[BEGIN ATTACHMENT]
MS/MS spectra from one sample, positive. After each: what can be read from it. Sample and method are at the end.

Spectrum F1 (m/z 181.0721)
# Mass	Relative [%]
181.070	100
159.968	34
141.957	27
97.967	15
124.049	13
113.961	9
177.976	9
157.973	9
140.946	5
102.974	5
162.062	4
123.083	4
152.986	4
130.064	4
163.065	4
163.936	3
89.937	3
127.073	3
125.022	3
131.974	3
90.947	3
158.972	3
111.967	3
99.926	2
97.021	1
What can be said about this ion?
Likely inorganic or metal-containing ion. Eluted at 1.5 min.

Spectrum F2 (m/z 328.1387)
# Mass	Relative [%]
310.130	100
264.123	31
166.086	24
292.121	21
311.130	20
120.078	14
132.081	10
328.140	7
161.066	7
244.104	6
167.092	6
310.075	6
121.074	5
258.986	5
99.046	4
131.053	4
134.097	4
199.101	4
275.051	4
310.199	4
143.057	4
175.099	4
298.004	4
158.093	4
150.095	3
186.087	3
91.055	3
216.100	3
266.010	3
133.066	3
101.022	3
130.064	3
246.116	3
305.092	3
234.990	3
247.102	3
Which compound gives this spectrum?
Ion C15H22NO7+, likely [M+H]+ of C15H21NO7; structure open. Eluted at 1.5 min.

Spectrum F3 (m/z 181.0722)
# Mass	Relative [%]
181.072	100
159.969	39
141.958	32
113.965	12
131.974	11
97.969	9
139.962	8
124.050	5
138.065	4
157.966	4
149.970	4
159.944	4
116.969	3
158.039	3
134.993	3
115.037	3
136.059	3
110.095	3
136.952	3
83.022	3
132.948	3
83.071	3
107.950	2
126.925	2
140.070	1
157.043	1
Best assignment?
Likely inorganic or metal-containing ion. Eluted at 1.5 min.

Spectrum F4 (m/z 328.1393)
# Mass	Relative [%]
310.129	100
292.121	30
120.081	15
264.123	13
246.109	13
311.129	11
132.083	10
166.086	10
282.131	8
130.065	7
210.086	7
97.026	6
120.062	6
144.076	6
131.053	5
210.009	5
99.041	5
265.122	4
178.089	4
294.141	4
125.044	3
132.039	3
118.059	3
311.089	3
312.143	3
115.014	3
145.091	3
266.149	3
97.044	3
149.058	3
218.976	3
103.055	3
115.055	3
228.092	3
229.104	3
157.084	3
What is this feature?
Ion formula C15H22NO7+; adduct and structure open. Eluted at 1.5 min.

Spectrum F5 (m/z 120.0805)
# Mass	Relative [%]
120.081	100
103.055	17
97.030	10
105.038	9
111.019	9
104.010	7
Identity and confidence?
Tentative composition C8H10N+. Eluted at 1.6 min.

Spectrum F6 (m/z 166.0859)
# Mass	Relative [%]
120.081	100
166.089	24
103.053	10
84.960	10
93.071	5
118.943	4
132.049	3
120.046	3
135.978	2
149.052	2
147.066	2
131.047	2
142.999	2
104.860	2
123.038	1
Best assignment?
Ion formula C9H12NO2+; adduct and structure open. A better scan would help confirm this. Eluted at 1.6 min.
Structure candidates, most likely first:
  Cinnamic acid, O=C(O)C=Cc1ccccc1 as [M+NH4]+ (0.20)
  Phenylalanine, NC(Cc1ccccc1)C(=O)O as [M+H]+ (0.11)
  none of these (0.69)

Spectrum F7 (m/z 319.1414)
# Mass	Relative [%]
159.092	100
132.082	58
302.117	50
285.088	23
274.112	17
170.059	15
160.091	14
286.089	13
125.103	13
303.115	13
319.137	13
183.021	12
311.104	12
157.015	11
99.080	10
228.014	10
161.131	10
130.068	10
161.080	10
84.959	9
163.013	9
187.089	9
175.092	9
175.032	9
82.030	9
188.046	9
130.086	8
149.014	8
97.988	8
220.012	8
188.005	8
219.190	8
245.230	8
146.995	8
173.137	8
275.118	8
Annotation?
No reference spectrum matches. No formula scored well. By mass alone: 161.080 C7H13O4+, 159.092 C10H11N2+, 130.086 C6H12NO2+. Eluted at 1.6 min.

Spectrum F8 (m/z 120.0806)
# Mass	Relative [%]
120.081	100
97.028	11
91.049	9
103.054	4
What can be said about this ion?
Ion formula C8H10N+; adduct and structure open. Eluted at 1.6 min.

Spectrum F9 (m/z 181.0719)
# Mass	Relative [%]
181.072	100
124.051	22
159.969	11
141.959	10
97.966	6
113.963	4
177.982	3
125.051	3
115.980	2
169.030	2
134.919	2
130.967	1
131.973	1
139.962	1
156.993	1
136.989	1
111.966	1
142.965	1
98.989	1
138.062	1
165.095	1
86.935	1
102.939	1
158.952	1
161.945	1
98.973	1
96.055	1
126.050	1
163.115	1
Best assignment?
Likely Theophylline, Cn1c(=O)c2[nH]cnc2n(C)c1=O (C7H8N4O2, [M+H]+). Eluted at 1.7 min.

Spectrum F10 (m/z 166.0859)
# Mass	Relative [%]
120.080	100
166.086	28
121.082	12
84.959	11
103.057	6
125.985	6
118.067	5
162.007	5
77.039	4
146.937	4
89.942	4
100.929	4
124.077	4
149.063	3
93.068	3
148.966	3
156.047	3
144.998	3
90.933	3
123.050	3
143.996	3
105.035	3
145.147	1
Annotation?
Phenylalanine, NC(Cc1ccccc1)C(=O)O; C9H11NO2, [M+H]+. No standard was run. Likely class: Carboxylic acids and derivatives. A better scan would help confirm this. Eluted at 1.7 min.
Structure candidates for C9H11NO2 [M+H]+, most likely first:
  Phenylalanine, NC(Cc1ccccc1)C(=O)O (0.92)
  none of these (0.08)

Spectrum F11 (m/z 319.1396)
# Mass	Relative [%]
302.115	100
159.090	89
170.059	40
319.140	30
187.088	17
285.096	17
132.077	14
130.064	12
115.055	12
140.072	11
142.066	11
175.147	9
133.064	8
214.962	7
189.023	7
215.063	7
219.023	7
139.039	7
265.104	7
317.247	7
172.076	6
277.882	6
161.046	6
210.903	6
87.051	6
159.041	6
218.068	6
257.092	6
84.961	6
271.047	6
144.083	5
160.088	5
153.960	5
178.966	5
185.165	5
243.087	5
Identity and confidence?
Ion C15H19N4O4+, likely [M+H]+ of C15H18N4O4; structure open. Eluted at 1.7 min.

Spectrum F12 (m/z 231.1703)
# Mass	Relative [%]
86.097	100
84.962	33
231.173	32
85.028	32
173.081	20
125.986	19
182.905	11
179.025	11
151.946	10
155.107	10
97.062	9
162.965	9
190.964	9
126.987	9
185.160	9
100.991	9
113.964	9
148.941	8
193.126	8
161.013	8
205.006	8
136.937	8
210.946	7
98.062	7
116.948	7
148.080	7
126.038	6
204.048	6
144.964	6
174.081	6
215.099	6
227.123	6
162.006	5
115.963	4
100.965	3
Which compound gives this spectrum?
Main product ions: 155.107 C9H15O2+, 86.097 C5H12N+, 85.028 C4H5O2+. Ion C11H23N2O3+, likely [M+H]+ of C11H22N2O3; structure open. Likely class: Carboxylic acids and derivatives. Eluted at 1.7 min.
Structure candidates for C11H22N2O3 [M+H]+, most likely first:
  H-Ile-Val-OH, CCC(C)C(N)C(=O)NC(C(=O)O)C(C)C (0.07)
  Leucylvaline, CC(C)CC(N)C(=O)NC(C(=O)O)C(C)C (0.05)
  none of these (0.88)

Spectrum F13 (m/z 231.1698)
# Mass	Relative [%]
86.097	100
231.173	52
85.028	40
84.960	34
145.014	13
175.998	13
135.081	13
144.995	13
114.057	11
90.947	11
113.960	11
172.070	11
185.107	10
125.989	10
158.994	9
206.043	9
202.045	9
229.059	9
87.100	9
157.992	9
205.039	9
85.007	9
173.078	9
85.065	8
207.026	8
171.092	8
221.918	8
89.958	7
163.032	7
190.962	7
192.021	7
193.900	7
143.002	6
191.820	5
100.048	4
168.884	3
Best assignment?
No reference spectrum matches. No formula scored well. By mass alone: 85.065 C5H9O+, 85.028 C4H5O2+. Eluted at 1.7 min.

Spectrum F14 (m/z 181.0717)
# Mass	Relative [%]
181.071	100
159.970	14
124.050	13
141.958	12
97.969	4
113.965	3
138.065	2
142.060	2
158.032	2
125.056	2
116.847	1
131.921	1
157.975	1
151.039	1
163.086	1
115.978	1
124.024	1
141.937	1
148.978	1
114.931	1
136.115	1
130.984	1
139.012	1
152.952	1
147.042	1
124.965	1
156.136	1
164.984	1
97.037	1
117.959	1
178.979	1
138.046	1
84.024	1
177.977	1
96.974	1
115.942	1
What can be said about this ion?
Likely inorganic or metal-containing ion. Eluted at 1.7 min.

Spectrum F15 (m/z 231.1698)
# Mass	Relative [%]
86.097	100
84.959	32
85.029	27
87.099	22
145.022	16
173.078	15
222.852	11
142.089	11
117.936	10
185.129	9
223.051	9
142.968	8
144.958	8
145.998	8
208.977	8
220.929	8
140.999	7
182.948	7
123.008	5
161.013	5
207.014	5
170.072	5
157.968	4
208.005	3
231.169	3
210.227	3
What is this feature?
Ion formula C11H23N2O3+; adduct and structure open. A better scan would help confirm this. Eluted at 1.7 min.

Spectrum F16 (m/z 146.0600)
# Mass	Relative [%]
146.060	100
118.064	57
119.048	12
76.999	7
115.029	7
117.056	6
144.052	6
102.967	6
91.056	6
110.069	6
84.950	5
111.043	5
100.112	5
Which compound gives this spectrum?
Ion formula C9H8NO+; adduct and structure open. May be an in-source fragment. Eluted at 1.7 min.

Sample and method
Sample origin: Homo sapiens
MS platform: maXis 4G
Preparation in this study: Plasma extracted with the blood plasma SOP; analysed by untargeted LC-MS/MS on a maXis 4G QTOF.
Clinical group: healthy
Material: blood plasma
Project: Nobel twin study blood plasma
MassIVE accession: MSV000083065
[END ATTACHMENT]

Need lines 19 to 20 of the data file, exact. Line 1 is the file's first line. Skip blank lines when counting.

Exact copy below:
163.936	3
89.937	3